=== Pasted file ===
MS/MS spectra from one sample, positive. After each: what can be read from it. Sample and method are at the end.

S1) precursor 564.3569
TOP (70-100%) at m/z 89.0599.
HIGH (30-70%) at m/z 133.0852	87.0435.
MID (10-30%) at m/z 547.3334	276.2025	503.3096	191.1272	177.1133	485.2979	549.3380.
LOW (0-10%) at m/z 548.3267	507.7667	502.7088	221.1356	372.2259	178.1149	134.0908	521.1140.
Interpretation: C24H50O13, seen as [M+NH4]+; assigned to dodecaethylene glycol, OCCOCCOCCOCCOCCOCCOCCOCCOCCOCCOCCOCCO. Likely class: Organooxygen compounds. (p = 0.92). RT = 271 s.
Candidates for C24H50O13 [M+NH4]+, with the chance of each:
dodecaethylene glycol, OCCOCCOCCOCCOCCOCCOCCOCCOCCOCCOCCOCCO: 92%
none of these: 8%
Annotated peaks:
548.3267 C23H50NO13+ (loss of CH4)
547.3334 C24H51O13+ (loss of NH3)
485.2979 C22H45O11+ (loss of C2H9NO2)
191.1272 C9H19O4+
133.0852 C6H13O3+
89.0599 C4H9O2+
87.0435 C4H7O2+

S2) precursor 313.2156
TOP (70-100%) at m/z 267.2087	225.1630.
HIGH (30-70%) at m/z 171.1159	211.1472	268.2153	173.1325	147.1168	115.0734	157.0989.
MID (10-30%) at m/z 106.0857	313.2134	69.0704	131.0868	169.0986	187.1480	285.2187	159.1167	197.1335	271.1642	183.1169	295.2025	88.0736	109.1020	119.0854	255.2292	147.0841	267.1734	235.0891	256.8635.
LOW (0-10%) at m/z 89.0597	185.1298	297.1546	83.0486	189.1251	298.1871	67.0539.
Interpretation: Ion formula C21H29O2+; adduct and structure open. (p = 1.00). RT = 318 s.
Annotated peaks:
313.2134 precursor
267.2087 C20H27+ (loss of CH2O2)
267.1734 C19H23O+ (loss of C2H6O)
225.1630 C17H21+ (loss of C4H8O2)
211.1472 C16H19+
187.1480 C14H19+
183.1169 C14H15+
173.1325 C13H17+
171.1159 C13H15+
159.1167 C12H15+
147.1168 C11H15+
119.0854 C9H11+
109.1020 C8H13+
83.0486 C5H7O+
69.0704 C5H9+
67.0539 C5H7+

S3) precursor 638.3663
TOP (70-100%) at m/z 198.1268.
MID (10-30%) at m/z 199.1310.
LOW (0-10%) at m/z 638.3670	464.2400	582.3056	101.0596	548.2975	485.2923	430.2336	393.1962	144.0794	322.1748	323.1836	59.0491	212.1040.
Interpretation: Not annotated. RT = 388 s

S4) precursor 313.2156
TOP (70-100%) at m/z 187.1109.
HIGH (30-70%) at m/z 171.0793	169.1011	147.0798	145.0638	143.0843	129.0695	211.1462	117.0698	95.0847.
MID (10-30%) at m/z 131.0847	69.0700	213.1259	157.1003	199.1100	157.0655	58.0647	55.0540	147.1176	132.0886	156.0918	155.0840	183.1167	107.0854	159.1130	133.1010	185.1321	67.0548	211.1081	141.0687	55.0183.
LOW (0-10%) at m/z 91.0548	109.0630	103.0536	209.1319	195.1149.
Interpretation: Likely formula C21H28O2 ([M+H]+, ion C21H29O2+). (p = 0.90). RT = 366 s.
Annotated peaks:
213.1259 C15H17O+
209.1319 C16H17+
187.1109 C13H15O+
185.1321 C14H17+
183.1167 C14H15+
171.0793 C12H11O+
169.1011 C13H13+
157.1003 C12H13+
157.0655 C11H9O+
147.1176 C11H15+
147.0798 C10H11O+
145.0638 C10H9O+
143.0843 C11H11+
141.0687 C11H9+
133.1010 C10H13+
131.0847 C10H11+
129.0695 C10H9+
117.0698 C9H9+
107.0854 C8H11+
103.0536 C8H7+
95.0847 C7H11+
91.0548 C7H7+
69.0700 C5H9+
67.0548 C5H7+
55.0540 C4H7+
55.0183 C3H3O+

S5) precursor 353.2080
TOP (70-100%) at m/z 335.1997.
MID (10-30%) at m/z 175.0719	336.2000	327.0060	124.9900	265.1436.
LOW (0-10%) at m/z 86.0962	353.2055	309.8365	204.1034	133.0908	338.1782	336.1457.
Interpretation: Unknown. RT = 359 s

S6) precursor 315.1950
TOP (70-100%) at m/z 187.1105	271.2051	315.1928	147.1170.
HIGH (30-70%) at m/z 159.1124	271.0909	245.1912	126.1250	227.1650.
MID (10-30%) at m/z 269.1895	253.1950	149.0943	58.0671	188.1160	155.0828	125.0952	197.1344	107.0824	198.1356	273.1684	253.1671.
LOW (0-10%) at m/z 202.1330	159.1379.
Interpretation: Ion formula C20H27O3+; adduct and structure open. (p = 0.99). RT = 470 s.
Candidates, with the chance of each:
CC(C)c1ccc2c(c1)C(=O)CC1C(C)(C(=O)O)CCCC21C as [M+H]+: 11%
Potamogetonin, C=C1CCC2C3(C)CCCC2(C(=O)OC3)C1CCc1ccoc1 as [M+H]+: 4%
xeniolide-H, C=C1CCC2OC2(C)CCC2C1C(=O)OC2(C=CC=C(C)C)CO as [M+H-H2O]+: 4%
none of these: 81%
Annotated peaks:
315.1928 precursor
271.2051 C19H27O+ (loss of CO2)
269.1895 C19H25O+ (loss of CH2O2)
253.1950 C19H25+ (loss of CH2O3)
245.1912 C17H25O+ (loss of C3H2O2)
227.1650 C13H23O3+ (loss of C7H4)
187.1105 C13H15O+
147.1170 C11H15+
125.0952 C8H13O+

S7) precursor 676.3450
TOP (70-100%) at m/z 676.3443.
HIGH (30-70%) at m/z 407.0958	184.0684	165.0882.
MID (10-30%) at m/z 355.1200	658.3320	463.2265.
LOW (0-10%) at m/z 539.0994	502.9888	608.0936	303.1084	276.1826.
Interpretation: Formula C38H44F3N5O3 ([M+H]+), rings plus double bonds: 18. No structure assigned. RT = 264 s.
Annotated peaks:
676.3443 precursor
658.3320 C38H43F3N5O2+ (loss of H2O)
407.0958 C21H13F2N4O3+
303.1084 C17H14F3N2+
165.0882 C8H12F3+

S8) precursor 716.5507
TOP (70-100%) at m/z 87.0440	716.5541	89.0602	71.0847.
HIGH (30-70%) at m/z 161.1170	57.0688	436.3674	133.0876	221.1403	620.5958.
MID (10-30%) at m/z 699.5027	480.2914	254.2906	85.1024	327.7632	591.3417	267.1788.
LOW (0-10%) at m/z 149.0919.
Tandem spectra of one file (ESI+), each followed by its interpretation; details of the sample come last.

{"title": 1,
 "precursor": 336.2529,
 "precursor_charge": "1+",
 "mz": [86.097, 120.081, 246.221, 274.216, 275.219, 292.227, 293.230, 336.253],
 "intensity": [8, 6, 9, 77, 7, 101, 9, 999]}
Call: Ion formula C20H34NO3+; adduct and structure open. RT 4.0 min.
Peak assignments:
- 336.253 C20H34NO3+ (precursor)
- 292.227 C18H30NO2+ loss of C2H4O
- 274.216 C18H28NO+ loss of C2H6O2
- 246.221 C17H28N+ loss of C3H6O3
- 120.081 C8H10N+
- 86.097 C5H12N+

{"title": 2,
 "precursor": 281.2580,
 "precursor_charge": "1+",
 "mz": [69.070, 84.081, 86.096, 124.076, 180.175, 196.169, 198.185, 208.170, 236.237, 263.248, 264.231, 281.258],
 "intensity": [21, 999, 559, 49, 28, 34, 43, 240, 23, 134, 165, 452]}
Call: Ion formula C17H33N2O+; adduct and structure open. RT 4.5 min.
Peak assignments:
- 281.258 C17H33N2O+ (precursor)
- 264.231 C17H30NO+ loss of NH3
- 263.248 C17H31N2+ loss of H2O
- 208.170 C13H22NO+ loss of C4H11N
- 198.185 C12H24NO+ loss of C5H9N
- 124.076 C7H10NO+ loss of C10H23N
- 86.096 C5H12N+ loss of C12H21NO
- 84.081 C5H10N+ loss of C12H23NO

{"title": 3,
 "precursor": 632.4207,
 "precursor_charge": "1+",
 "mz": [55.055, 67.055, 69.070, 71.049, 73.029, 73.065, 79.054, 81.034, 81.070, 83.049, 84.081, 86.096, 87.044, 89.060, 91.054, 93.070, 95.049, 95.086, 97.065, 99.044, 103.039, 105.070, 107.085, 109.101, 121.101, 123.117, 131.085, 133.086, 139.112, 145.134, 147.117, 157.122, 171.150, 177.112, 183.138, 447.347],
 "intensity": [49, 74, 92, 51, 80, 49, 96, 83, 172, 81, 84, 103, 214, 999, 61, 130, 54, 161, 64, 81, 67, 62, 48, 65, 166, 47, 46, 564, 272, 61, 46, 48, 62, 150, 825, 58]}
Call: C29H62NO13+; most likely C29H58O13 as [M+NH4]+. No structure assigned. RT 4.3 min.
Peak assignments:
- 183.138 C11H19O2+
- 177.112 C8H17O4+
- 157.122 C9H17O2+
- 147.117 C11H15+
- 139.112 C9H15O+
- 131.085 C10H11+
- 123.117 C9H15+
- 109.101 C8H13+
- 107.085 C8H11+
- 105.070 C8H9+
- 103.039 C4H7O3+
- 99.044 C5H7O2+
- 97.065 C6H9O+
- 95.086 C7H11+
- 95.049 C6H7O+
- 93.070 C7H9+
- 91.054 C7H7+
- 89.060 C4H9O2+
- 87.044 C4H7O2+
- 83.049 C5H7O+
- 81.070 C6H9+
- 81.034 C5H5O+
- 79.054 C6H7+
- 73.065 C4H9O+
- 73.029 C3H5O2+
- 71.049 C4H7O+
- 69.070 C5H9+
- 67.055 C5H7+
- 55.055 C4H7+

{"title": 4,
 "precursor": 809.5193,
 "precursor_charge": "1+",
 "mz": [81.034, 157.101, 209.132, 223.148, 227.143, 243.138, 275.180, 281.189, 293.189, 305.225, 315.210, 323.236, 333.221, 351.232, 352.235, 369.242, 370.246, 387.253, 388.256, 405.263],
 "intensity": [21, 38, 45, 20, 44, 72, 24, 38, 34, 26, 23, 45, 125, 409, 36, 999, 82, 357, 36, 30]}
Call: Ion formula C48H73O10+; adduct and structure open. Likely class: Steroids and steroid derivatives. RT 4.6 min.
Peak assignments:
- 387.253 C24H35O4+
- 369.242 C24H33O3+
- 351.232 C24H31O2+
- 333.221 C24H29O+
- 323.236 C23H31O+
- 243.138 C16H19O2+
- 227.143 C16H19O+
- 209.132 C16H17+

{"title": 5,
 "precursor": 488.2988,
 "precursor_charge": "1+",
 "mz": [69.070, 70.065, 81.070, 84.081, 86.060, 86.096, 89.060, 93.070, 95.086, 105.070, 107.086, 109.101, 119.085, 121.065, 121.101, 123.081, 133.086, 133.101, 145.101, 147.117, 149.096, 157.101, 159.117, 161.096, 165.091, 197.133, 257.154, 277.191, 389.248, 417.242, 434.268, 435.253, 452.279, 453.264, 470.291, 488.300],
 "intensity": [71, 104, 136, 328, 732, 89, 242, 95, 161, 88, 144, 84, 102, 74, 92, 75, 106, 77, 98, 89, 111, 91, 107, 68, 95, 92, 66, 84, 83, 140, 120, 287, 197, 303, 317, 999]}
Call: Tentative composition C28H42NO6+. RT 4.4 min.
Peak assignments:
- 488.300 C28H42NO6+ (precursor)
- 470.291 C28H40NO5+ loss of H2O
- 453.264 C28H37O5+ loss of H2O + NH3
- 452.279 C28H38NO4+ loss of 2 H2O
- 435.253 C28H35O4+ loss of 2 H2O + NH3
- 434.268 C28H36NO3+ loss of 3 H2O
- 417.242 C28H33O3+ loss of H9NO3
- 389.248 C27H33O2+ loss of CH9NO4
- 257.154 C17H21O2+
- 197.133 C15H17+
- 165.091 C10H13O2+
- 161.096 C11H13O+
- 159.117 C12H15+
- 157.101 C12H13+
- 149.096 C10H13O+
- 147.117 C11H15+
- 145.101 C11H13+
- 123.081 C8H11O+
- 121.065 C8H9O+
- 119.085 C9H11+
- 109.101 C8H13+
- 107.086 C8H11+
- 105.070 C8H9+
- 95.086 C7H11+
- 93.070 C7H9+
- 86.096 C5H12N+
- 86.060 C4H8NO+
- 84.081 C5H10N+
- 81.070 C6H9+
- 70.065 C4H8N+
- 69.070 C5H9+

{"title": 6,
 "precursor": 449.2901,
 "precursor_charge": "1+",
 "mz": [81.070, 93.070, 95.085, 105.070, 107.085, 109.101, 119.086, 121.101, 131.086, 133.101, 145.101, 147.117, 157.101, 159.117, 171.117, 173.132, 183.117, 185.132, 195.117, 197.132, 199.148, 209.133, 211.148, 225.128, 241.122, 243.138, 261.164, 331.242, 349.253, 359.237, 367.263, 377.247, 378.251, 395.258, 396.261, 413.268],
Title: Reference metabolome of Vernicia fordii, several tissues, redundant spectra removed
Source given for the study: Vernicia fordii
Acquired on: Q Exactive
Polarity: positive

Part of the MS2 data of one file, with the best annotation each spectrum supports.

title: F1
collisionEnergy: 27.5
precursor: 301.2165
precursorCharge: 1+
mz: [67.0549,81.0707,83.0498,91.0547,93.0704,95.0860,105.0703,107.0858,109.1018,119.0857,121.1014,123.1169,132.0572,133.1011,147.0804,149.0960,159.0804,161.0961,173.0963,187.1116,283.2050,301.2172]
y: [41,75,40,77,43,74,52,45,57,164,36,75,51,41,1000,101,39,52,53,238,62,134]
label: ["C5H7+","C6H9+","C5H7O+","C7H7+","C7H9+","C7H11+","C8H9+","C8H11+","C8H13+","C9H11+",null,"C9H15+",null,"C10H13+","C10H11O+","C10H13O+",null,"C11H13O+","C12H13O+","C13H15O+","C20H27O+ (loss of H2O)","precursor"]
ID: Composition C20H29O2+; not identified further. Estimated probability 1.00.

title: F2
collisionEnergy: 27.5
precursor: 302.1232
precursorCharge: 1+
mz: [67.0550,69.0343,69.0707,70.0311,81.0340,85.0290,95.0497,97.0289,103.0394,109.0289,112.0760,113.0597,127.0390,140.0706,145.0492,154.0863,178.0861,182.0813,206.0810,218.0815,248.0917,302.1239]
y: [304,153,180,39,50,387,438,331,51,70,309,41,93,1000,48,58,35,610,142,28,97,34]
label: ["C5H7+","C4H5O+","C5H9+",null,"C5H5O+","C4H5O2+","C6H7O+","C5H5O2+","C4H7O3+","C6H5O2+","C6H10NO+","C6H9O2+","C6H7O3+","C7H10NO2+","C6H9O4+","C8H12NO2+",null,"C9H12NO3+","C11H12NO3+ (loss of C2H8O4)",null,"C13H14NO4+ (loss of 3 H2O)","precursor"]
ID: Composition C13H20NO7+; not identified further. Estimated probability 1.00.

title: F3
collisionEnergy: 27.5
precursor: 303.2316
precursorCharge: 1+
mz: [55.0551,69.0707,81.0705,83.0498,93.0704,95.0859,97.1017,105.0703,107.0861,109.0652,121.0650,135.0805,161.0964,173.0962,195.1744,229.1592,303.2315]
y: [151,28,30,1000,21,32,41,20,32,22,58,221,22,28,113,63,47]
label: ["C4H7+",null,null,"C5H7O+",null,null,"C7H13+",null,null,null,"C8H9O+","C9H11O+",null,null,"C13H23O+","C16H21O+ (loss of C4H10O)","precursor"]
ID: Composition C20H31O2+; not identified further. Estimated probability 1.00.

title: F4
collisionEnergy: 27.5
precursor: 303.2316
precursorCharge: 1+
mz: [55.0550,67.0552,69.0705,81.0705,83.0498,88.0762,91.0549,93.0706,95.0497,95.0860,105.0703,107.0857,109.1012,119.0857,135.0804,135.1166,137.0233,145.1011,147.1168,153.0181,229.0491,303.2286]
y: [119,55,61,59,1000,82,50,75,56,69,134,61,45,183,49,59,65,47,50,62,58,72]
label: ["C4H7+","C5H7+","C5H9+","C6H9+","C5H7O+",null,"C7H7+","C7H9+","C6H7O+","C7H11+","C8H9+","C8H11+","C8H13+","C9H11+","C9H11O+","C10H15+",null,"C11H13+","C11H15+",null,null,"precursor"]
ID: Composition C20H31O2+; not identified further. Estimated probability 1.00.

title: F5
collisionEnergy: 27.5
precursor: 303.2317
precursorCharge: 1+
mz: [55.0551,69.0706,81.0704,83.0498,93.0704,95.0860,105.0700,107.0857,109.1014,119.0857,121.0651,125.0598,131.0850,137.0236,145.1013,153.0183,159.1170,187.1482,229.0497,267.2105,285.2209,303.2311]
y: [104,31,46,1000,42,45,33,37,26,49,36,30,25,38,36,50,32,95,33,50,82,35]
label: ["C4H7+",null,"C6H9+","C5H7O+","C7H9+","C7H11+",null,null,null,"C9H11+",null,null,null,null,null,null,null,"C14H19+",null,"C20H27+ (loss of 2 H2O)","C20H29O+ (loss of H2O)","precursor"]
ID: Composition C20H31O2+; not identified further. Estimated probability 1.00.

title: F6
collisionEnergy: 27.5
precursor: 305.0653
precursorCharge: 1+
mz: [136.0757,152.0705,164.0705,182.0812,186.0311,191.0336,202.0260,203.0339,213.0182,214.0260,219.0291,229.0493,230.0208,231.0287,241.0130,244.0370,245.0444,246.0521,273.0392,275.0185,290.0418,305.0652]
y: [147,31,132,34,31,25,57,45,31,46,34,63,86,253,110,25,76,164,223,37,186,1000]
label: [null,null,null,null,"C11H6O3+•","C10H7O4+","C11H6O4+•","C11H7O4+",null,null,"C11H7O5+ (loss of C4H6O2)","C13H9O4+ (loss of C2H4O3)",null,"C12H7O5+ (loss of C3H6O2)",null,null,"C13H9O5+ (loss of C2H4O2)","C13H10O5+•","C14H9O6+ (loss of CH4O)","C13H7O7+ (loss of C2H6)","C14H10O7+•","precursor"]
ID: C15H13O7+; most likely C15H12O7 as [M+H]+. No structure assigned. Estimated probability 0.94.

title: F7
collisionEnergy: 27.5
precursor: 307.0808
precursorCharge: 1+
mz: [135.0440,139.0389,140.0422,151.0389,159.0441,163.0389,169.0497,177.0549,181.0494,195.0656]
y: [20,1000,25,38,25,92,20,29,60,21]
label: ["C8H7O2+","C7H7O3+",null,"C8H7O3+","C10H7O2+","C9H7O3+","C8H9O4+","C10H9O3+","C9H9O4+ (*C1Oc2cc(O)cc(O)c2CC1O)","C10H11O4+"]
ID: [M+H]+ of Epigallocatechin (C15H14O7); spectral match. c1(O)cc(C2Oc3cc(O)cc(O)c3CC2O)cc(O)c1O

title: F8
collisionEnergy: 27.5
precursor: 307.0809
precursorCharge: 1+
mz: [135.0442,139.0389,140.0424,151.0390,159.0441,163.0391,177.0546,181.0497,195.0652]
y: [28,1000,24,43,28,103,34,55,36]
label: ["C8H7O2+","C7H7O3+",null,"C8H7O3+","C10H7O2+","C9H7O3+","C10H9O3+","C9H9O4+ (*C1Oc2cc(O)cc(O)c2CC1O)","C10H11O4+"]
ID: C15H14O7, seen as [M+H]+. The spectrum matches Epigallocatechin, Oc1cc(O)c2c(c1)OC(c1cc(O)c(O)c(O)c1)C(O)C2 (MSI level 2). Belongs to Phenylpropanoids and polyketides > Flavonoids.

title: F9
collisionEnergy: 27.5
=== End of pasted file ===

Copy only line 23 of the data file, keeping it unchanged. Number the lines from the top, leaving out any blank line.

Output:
LOW (0-10%) at m/z 89.0597	185.1298	297.1546	83.0486	189.1251	298.1871	67.0539.